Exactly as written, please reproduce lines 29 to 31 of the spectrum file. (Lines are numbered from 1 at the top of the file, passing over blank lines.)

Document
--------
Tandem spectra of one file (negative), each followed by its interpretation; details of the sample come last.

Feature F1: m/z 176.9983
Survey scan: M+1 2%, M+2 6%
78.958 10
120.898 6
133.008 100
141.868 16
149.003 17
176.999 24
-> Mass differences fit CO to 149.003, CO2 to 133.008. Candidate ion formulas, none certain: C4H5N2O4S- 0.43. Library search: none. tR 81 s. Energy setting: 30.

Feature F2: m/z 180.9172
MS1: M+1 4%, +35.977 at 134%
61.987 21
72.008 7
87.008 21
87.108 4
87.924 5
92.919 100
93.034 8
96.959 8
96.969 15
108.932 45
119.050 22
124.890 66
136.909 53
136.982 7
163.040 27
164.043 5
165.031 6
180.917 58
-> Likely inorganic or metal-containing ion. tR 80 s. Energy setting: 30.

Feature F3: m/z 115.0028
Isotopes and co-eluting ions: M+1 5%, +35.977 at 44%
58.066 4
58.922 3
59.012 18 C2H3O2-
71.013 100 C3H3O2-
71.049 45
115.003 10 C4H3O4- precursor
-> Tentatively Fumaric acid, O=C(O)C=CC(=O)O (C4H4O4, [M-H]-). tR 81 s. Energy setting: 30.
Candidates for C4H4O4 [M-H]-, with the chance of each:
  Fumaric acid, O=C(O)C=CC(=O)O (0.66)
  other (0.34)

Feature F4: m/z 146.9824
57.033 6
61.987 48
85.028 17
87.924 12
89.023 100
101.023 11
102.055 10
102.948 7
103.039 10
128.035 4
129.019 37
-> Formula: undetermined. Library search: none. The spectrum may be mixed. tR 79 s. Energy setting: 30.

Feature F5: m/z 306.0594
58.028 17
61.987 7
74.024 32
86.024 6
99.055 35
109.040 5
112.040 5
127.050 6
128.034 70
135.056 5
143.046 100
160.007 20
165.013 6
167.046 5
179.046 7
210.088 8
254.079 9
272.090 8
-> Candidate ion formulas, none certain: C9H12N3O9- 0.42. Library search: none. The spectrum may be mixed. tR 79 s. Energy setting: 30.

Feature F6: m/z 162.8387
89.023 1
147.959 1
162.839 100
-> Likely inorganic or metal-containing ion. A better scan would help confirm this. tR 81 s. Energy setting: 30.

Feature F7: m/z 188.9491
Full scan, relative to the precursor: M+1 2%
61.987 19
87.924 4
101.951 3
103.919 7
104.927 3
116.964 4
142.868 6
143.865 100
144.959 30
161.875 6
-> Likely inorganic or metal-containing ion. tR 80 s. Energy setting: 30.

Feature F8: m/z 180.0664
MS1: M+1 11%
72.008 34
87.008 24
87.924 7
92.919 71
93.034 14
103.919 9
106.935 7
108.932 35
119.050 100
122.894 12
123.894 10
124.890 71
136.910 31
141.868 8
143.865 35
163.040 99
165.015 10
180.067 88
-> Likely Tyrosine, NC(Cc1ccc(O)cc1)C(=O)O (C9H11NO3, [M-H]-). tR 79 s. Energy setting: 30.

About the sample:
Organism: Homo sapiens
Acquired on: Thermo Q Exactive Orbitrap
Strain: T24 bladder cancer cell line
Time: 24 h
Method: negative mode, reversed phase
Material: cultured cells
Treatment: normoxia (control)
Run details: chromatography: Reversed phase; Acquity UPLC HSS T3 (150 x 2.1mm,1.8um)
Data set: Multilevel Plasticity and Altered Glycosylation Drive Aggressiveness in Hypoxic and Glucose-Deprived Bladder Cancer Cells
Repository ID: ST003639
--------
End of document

165.031 6
180.917 58
-> Likely inorganic or metal-containing ion. tR 80 s. Energy setting: 30.